I may have mentioned before, my son is a big fan of Buzz Lightyear. For his birthday he got an all-singing, all-dancing movie-authentic Buzz. It’s a bit too big and heavy for him to comfortably play with and a lot of the snazzy things it does go right over his head, but his grandparents like to treat him to special things. Buzz talks back to you when you play with him, and if you leave him to his own devices he’ll try to get your attention. I was in the kitchen this afternoon and heard Buzz, from the toy box:

“Hey, are you still there?”

The toddler replies:

“No I’m not, my in a box Buzz Lightyear.”

I managed to get there in time to catch this.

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Striking a Balance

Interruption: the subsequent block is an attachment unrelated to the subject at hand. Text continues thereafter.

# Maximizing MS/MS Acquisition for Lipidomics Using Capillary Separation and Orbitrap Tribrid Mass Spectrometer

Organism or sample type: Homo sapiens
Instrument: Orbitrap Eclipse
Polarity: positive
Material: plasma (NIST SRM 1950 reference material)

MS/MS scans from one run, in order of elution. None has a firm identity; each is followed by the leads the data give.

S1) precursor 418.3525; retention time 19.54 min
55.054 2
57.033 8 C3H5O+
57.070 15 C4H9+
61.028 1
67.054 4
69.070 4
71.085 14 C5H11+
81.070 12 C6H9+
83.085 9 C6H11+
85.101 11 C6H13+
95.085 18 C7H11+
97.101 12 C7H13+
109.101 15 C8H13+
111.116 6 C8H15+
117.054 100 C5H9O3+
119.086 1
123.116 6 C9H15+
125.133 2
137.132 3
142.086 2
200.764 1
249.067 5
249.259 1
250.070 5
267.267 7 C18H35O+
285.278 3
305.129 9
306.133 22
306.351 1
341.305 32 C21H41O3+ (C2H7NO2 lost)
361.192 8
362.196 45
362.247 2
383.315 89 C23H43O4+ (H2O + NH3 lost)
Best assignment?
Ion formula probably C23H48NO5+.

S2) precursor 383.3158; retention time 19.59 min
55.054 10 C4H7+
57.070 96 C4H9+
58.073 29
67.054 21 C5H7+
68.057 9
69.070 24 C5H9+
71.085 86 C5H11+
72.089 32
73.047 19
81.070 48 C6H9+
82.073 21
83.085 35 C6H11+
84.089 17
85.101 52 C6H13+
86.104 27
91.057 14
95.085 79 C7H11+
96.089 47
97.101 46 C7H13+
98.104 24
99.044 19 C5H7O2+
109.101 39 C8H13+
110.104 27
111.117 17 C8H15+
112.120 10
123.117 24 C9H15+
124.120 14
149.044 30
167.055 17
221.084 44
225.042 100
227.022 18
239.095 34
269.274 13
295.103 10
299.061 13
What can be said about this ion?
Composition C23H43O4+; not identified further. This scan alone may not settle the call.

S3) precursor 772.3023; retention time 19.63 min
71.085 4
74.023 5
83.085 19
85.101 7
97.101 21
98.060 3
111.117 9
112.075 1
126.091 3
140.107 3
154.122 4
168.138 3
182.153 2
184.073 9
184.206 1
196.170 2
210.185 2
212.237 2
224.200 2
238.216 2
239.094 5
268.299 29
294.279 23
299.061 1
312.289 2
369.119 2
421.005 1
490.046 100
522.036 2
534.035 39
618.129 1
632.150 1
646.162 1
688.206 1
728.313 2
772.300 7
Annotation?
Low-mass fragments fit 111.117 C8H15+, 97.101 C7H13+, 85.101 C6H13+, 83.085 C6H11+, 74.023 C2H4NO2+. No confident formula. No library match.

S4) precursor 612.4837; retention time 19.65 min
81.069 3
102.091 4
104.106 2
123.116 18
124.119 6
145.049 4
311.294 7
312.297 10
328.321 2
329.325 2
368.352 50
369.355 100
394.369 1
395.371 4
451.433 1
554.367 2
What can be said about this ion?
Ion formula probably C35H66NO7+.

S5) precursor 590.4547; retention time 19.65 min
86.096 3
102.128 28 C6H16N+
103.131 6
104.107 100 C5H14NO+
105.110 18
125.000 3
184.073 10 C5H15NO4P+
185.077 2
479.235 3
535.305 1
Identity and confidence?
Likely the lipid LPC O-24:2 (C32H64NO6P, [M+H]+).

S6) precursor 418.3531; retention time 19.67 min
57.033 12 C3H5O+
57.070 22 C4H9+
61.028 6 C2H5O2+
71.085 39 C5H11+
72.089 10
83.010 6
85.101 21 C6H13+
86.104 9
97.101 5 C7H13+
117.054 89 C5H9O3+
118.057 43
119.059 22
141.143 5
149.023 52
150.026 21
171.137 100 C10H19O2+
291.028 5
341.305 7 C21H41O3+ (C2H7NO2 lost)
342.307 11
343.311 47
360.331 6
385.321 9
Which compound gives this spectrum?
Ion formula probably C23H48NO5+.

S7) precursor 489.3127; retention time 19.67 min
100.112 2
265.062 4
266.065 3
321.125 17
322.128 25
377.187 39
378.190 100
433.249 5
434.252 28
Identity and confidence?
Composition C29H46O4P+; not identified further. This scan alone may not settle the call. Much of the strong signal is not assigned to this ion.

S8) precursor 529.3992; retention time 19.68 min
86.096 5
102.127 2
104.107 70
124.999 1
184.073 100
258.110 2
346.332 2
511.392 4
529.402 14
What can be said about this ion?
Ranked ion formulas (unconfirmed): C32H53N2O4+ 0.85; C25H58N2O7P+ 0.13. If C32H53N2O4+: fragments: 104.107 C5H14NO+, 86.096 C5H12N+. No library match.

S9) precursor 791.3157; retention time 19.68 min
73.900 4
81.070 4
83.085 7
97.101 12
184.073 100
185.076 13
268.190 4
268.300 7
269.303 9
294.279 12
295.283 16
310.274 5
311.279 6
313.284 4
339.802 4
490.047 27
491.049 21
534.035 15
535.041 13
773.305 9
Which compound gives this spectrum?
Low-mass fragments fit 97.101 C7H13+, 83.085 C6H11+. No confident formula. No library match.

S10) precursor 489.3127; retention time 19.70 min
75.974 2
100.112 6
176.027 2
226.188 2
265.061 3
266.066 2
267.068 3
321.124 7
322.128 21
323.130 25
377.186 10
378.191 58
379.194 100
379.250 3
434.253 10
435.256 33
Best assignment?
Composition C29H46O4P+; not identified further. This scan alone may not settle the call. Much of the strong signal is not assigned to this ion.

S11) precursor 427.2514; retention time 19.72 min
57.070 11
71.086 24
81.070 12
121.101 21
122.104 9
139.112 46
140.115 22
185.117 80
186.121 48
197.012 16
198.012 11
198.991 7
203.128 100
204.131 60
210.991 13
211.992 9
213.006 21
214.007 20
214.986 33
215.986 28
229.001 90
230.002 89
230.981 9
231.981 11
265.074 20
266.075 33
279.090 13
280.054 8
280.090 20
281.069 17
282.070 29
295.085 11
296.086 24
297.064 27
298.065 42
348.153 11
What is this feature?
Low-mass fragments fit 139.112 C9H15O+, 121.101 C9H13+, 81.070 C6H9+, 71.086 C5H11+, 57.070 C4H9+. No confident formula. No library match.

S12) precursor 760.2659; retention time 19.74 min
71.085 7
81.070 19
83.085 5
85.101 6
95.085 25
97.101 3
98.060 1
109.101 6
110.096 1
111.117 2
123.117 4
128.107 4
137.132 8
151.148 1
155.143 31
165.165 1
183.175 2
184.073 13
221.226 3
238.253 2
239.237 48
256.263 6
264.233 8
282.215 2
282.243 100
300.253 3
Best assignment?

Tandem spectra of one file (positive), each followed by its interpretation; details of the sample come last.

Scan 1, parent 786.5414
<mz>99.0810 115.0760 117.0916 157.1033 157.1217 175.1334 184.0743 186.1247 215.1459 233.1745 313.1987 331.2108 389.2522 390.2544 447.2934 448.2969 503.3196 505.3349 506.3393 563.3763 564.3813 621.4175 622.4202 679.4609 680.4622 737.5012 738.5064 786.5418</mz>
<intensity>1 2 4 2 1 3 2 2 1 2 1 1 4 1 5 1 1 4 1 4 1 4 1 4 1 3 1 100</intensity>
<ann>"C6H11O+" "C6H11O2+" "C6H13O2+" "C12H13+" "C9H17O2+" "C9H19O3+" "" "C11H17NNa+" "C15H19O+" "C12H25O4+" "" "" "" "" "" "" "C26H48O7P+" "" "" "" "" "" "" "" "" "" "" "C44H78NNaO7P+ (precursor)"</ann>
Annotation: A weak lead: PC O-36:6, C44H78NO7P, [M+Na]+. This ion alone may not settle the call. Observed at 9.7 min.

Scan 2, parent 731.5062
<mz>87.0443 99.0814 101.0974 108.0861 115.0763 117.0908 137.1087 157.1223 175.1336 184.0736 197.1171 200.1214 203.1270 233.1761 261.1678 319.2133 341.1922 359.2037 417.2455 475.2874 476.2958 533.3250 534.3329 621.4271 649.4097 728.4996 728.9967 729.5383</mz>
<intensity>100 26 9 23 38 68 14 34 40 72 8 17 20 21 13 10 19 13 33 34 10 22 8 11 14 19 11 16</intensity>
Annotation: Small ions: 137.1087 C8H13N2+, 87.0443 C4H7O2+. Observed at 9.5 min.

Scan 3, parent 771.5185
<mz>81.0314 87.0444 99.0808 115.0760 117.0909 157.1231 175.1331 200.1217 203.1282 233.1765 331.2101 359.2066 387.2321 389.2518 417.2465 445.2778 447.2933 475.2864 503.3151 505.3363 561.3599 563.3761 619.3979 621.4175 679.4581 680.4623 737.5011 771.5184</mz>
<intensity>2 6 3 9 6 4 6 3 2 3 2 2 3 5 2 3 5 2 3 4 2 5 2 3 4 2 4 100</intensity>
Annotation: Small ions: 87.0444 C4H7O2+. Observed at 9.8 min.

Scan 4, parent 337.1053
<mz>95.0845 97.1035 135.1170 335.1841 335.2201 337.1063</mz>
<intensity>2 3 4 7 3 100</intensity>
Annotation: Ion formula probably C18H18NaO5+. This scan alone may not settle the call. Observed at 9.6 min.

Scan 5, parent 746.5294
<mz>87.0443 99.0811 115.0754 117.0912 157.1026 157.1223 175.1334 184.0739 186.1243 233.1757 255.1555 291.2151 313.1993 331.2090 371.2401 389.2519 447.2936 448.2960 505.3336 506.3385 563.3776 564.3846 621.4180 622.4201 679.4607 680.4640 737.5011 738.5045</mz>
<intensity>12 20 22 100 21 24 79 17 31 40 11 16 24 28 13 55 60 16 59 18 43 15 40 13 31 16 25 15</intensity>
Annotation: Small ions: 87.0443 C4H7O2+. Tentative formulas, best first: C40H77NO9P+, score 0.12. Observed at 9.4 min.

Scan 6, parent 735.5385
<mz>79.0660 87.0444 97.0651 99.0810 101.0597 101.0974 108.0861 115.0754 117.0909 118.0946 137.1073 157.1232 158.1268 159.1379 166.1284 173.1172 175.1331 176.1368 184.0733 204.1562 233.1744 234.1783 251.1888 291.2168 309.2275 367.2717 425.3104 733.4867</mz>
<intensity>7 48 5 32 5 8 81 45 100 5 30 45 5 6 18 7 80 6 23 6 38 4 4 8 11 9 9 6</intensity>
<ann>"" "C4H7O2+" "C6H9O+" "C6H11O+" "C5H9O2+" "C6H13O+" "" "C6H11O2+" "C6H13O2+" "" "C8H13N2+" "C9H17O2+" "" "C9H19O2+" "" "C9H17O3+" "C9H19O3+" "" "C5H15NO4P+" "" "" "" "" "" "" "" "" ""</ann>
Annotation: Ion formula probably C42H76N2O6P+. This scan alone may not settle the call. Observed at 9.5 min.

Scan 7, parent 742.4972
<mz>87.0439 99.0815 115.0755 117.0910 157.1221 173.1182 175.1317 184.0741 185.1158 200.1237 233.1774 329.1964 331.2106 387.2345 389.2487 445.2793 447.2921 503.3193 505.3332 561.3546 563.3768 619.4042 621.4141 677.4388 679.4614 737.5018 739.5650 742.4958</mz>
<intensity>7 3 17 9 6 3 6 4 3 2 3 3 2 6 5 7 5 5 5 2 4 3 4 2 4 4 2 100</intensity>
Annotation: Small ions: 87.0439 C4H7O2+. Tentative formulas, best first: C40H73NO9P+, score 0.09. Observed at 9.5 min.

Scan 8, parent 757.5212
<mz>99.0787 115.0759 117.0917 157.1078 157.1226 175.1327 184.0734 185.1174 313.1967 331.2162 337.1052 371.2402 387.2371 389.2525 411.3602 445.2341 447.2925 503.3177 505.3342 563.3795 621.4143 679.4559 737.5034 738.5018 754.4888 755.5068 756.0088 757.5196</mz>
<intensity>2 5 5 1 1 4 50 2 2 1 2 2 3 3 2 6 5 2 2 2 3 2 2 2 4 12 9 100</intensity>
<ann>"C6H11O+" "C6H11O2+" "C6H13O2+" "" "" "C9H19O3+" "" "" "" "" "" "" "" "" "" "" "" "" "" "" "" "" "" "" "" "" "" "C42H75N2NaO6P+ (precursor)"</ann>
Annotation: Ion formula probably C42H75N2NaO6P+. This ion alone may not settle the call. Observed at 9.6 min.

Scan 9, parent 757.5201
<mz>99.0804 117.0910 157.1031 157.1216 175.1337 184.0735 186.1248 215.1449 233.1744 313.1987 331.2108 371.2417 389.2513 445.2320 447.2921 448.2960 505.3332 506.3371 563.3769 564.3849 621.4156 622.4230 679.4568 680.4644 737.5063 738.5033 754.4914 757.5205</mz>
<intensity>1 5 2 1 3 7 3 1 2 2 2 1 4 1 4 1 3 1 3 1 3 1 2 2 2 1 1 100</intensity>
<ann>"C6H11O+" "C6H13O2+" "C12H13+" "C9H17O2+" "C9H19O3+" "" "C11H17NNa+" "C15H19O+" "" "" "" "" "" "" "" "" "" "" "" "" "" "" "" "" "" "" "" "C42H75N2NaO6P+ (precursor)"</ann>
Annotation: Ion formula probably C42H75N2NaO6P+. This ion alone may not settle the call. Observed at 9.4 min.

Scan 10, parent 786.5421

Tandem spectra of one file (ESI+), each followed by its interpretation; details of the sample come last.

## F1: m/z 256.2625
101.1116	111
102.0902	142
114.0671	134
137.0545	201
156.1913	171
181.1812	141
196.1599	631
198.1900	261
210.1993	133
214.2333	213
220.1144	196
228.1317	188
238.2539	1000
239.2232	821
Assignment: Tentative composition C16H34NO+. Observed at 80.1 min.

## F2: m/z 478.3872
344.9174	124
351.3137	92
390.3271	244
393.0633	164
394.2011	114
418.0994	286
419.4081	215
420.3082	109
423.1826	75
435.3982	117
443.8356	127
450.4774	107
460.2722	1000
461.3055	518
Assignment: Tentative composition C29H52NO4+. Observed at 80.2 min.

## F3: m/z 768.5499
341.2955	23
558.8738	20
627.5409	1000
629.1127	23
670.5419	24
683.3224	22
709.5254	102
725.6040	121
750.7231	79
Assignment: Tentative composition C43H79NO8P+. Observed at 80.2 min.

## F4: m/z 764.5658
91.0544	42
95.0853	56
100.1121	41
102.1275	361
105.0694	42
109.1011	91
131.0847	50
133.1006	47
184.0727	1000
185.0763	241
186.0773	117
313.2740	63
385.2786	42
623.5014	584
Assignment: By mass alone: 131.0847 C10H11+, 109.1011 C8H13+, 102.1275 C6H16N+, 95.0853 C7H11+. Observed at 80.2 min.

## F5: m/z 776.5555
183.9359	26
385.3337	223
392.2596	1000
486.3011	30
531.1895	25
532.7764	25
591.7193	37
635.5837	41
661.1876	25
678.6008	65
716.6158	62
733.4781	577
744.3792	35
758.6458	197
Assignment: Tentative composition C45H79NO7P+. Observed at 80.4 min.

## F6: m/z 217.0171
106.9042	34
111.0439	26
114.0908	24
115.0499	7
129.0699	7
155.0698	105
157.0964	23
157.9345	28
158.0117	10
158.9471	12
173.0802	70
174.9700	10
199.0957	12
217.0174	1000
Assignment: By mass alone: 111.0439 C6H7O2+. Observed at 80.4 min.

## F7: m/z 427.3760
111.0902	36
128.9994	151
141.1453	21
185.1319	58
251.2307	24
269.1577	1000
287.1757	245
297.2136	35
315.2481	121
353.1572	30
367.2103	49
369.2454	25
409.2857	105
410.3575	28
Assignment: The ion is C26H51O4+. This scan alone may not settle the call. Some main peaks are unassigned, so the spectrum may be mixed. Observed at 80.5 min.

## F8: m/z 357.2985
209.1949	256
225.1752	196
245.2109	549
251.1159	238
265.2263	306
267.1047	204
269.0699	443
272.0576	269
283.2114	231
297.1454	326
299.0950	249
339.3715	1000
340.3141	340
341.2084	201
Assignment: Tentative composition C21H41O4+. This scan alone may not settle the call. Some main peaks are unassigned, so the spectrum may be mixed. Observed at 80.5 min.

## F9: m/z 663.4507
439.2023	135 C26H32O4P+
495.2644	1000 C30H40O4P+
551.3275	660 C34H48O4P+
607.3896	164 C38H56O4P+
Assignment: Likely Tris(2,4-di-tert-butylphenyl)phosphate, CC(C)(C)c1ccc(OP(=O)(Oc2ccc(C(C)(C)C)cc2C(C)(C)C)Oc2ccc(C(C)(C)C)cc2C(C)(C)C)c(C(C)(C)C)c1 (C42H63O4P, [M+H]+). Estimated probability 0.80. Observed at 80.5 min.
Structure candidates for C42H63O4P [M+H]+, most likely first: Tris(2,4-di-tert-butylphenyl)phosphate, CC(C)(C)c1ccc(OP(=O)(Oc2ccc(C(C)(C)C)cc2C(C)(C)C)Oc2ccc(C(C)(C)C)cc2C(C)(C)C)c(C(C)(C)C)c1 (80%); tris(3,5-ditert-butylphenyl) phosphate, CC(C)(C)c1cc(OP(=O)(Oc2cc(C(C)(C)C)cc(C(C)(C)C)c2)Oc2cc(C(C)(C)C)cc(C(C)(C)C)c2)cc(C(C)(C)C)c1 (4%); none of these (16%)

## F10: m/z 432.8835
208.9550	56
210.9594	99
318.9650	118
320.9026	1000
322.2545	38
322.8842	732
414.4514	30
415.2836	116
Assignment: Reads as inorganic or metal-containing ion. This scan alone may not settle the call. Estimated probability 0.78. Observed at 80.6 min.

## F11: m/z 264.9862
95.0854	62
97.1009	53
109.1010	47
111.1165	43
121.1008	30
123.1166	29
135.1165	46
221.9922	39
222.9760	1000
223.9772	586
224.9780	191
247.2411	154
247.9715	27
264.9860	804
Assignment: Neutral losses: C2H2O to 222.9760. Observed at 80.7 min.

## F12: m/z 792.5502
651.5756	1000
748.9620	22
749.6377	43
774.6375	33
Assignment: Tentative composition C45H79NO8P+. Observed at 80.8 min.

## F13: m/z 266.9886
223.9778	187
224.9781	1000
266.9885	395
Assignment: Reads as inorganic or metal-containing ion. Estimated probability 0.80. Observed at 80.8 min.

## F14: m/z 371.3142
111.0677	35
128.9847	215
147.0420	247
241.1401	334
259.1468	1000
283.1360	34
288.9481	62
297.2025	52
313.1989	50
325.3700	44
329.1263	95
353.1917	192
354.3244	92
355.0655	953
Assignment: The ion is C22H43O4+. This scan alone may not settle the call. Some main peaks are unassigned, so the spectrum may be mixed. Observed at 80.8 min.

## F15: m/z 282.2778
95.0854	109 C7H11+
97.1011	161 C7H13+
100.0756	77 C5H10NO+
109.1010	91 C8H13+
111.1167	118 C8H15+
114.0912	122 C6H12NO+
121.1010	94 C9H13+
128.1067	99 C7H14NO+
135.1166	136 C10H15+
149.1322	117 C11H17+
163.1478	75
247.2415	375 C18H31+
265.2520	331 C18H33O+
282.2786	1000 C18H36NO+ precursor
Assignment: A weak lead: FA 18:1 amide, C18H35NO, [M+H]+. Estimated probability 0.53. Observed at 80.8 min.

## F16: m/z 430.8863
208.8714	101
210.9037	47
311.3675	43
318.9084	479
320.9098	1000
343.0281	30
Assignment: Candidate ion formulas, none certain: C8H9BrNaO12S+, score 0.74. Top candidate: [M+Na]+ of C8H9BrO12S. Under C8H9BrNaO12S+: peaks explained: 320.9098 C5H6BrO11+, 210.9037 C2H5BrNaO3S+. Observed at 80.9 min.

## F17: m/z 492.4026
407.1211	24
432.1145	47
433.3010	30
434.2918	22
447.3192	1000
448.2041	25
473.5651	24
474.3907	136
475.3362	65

Yesterday I applied for a job. I started maternity leave in August 2008 and never went back. I started taking on freelance work when my son was around seven months old and have tried my hand at various things over the past two years, from search engine data evaluation to writing commissioned essays for students cheating in their university exams. Most recently I’ve been writing for websites and (if all goes to plan) I’ll soon be starting work on my first professional blogging contract. However, I’ve got problems.

I’m terrible at charging a fair and decent rate for freelance work. My lack of confidence and inexperience means (I think) that I’m not charging enough for my time. At the rates I’m currently getting, there’s no way I could get rich doing this, or even scrape a decent living without working all hours of the day.